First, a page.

If you’ve ever been to Hanoi, you probably know what it’s like to play a real life game of Frogger, mopeds zipping past you only inches away. And let’s not forget the incessant honking that often seems as necessary as a raincoat in the desert.
We arrived late to our hostel in the oldworld city, our senses overwhelmed by movement and sound, a significant contrast to Laos. We checked in to our swanky hostel, (Hanoi Backpacker Hostel) that had been recommended by a friend. On top of being very new and clean, it had a popular bar/restaurant, computer access, a TV and games room and rooftop patio. Luxurious, but at a price. We mainly chose it for the fun and social atmosphere, although a hot shower was really nice too.
We’d worked up an appetite on the flight into Vietnam and were excited to find our first late night Vietnamese meal. As we ventured down the curving narrow street in search of tasty bites, we grew confused, as the previously noise polluted area seemed silent and increasingly dark and still. Apparently we had missed the memo that there was a curfew, and as we grew aware we noticed shopkeepers peeking out windows and shutting the blinds. Kind of creepy. But we had gone far enough and were determined to find some sort of food. Chances seemed bleak, and the only place we’d heard word of staying open late was KFC. I think I’d rather ‘starve’. In the distance we spotted the glowing red sign and scurried across a giant multiple way intersection that in regular hours would be a deathtrap. We came to a halt at the locked door. (phewf.) A man was standing outside, and we expressed our desire for something edible. In an almost zombie-like manner, he lifted his arm and pointed across the intersection. And there it was. A tiny restaurant on the corner still had a couple of hope-giving lights on, like a light at the end of the tunnel. We bolted for it and peeked in the door sheepishly. It seemed like we’d just interrupted a family dinner, but were quickly herded into the closed windowed upstairs of the place and given menus. Dinner in hiding is one of the most fun ways to do it. I’ll call it a ‘hide ‘n’ dine’. Exciting.
Hanoi, and Vietnam as a whole was so different from Thailand and Laos, and despite the regular massive Adidas and Victoria’s Secret stores, the culture is so prominent, and shines through in every bustling street, park and roadside pho restaurant.
During our stay in Hanoi we visited the Vietnam Military History museum, which was super interesting and full of old artifacts and photos, as well as combat vehicles and planes outside. We also visited the old prison (now a museum) which did offer some information, but was a tad talked up for what we saw. A good walking distance away if you go by foot, you get to stroll by the big lake in the city, home to a fabled giant turtle that brings good luck to those who witness it (I didn’t see it, but some friends did).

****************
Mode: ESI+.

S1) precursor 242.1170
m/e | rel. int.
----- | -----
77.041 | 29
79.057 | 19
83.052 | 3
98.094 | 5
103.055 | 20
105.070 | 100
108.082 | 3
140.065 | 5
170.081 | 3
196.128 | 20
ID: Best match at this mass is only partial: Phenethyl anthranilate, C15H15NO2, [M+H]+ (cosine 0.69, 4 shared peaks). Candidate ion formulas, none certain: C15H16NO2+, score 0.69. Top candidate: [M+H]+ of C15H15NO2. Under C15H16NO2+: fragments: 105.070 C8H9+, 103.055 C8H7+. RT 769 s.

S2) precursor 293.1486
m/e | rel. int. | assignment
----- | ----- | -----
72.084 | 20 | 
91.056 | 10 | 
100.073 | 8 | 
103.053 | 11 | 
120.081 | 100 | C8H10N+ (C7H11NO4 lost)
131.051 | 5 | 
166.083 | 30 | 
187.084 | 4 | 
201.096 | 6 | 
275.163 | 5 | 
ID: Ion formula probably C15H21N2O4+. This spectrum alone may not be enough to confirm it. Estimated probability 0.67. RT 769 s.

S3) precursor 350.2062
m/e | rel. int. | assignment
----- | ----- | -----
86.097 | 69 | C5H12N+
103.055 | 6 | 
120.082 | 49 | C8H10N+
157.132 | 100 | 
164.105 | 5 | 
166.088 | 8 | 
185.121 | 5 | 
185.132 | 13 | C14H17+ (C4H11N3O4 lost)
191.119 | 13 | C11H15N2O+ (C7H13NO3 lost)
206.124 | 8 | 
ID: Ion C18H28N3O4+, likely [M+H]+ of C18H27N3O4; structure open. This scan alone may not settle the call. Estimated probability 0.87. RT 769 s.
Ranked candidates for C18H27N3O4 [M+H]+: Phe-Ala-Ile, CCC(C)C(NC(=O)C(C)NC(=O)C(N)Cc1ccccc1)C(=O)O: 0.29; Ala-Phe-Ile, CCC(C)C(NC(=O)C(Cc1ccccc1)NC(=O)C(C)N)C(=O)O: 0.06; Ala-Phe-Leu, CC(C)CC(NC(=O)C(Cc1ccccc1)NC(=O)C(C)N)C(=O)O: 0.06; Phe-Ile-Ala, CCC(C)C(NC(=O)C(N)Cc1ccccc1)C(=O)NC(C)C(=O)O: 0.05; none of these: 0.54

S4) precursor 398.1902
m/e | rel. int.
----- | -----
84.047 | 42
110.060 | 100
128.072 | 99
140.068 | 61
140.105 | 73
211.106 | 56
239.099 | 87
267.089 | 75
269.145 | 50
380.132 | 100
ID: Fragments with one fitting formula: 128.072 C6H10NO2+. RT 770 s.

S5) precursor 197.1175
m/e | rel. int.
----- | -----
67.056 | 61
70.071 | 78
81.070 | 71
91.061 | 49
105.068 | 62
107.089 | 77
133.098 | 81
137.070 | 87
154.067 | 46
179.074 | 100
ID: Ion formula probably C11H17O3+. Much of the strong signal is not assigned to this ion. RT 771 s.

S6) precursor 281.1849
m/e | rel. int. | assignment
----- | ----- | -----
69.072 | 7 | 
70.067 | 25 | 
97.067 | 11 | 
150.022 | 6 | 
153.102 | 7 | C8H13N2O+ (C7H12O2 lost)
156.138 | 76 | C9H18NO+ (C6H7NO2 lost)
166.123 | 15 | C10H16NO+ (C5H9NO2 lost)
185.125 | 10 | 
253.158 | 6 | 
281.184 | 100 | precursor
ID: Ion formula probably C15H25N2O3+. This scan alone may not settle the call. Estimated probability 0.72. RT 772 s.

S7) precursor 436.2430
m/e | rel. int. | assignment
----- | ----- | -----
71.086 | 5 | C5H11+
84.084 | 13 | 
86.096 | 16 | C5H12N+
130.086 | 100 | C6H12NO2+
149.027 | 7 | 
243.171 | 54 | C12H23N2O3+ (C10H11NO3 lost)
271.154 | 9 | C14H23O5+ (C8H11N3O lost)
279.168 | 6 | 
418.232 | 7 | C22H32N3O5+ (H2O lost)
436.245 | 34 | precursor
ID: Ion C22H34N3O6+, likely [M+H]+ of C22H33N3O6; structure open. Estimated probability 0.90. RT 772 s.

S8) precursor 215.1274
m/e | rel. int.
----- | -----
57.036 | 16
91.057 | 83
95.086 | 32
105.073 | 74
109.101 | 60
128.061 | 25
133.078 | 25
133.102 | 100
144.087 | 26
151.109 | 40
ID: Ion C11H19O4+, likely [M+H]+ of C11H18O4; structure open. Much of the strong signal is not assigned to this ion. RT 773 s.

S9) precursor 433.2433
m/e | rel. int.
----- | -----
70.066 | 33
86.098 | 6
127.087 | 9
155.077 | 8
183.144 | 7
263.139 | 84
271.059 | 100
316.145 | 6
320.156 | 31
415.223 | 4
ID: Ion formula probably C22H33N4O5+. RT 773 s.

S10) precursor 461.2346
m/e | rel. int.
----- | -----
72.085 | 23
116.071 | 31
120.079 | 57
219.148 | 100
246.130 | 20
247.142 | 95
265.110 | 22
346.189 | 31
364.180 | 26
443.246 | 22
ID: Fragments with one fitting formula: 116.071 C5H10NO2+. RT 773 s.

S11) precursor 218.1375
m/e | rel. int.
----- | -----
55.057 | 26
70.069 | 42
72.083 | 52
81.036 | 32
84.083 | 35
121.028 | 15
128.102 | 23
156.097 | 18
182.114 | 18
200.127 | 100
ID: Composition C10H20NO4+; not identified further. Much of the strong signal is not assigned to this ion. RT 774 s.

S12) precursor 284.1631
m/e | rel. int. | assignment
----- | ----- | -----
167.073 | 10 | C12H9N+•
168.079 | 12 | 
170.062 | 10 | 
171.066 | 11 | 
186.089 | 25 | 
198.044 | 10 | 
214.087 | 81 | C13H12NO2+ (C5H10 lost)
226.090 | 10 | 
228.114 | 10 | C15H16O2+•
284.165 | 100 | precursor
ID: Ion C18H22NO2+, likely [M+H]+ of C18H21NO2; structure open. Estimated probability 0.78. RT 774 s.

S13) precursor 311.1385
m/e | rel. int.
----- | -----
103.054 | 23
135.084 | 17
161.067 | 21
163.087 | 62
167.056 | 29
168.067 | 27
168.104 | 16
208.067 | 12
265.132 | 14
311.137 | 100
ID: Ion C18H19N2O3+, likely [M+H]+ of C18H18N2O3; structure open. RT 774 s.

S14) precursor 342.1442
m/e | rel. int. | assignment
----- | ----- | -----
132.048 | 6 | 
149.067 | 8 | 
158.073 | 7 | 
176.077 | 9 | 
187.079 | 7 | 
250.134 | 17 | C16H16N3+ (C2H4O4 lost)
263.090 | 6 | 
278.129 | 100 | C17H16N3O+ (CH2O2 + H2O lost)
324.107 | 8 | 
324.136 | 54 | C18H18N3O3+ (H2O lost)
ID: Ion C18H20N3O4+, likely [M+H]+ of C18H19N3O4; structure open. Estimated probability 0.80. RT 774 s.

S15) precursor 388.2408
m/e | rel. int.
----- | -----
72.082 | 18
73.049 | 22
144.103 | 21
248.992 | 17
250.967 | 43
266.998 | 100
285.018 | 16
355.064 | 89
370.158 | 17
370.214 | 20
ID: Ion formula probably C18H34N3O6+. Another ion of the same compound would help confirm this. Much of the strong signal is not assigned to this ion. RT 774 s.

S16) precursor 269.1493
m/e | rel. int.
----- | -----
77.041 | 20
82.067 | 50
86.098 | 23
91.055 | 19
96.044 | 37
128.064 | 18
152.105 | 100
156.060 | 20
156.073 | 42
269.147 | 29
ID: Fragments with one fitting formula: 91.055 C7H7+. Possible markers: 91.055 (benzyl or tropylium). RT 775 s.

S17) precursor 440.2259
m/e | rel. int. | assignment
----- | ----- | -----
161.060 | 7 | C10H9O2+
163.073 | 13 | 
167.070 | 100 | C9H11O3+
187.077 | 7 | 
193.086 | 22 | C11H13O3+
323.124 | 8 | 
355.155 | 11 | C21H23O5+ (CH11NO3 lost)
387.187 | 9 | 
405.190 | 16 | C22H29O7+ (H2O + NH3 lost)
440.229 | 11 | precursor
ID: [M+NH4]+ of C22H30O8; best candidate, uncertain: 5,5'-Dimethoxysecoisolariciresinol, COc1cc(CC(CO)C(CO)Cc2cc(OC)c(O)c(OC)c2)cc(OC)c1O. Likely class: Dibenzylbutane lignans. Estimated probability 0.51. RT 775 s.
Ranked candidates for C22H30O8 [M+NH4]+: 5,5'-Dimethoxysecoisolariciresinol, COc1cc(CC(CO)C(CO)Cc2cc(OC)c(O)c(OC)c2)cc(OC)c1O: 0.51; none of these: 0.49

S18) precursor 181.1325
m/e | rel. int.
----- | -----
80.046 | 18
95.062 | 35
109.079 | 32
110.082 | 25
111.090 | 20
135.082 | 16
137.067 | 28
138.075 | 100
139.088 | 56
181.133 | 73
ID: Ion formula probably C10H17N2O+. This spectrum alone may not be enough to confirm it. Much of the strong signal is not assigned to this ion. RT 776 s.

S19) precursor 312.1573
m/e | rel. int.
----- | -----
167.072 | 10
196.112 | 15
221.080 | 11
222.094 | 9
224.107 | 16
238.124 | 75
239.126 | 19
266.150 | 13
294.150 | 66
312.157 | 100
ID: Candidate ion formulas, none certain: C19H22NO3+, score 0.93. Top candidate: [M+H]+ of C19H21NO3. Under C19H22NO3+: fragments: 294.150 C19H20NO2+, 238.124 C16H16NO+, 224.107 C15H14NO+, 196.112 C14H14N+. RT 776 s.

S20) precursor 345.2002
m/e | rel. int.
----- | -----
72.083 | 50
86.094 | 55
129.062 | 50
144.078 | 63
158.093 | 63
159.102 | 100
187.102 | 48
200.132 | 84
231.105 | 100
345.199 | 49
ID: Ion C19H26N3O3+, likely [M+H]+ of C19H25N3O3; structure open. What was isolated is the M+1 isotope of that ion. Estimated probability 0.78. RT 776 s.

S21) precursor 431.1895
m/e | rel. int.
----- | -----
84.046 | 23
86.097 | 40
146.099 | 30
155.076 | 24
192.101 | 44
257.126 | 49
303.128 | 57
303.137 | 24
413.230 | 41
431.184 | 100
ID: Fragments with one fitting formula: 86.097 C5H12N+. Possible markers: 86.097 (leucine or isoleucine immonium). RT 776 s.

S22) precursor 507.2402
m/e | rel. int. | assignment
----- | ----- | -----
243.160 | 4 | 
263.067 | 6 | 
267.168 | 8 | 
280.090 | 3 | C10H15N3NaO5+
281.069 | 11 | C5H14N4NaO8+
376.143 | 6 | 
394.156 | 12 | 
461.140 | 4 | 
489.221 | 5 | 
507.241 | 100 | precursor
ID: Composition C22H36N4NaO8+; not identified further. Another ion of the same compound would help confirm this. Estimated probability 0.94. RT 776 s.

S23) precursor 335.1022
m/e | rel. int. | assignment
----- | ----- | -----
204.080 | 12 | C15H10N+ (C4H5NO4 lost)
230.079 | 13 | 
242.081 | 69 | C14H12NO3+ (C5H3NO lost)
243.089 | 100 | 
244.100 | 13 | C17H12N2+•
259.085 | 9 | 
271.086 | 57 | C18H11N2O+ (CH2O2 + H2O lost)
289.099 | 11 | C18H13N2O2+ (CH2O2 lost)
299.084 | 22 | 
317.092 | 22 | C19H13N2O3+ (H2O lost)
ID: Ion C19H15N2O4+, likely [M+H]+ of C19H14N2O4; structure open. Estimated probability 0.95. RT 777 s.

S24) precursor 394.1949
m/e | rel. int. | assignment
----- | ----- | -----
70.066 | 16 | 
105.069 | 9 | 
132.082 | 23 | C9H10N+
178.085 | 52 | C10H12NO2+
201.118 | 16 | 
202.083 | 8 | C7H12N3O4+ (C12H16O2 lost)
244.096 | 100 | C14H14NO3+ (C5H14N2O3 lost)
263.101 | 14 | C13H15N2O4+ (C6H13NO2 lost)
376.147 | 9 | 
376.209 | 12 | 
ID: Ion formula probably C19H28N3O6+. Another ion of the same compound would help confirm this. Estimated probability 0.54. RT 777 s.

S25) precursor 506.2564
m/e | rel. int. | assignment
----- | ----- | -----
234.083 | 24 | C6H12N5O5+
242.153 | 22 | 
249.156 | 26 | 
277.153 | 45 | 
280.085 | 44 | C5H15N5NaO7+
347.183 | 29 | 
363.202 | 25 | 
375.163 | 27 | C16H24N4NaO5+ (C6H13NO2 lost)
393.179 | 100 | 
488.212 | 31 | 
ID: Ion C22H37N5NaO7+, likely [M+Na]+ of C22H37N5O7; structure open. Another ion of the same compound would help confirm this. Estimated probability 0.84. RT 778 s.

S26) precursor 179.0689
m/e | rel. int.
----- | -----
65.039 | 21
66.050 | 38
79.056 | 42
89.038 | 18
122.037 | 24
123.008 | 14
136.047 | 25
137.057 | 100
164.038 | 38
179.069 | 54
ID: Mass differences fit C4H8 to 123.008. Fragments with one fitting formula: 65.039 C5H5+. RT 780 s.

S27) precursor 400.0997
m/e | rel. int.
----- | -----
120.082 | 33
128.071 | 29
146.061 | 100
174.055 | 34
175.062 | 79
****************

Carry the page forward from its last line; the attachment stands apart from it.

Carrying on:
Passing shop upon shop of shirts, Tin-tin wall art, shuttlecocks (hackysack meets badminton birdy, popular game throughout Vietnam), eye catching souvenirs and you name it, we came to a celebration site for a friend’s birthday, one of Hanoi’s many ‘beer corners’. A must-do activity in the city. As you sit on tiny red stools on the literal street corner, a local barkeep will keep the (25 cent?) bia hoi flowin’, from a big homebrewed keg. Loud conversation is to be expected as the sounds of the street, vehicles whizzing past your head and friends’ voices bombard your eardrums. And what do you do when the keg runs dry? Evacuate your stool and move on to the next bia corner, where a happy vendor awaits.
One of the natural wonders of the world, Halong Bay, was our next destination, via the Hanoi Backpackers Halong Bay Tour. Pretty pricey but nothing short of an amazing time, the tour departed from Hanoi with a busfull of excited passengers. It felt like a school fieldtrip. The 4 hour bus trip turned into a scenic boat trip through the bay, where we were fed various delicious dishes onboard before heading to the top deck to let the party begin.
We coasted between the massive and beautiful limestone karsts that make up the stunning scenery, taking a stop for some liberating swimming and jumping off the boat. We would spend the next two days on Castaway Island, where kayaking, wakeboarding, swimming and extensive partying were on the itinerary. Upon arrival we were enthusiastically greeted by the island’s current residents (people on the overlapping tour), followed by a welcoming introduction of the tour guides and the days’ agendas. After checking out our accommodation, which were the classic open style bungalows with mosquito nets, we indulged in a buffet packed with tasty options. Then the real party began. The rest is history.
I succeeded in acquiring my only (minor) sunburn of my whole trip that day, which also happened to be the night of shenanigans where many photos were taken. Tomato face or not, it was a hell of a time spent with awesome people in and extraordinary place, and I’m glad for the visual souvenirs.
Getting back to the hostel after a whirlwind couple of days, our group parted ways as the impermanent way of travelling goes, but taking with us beautiful memories (some blurry) and experiences that I won’t soon forget.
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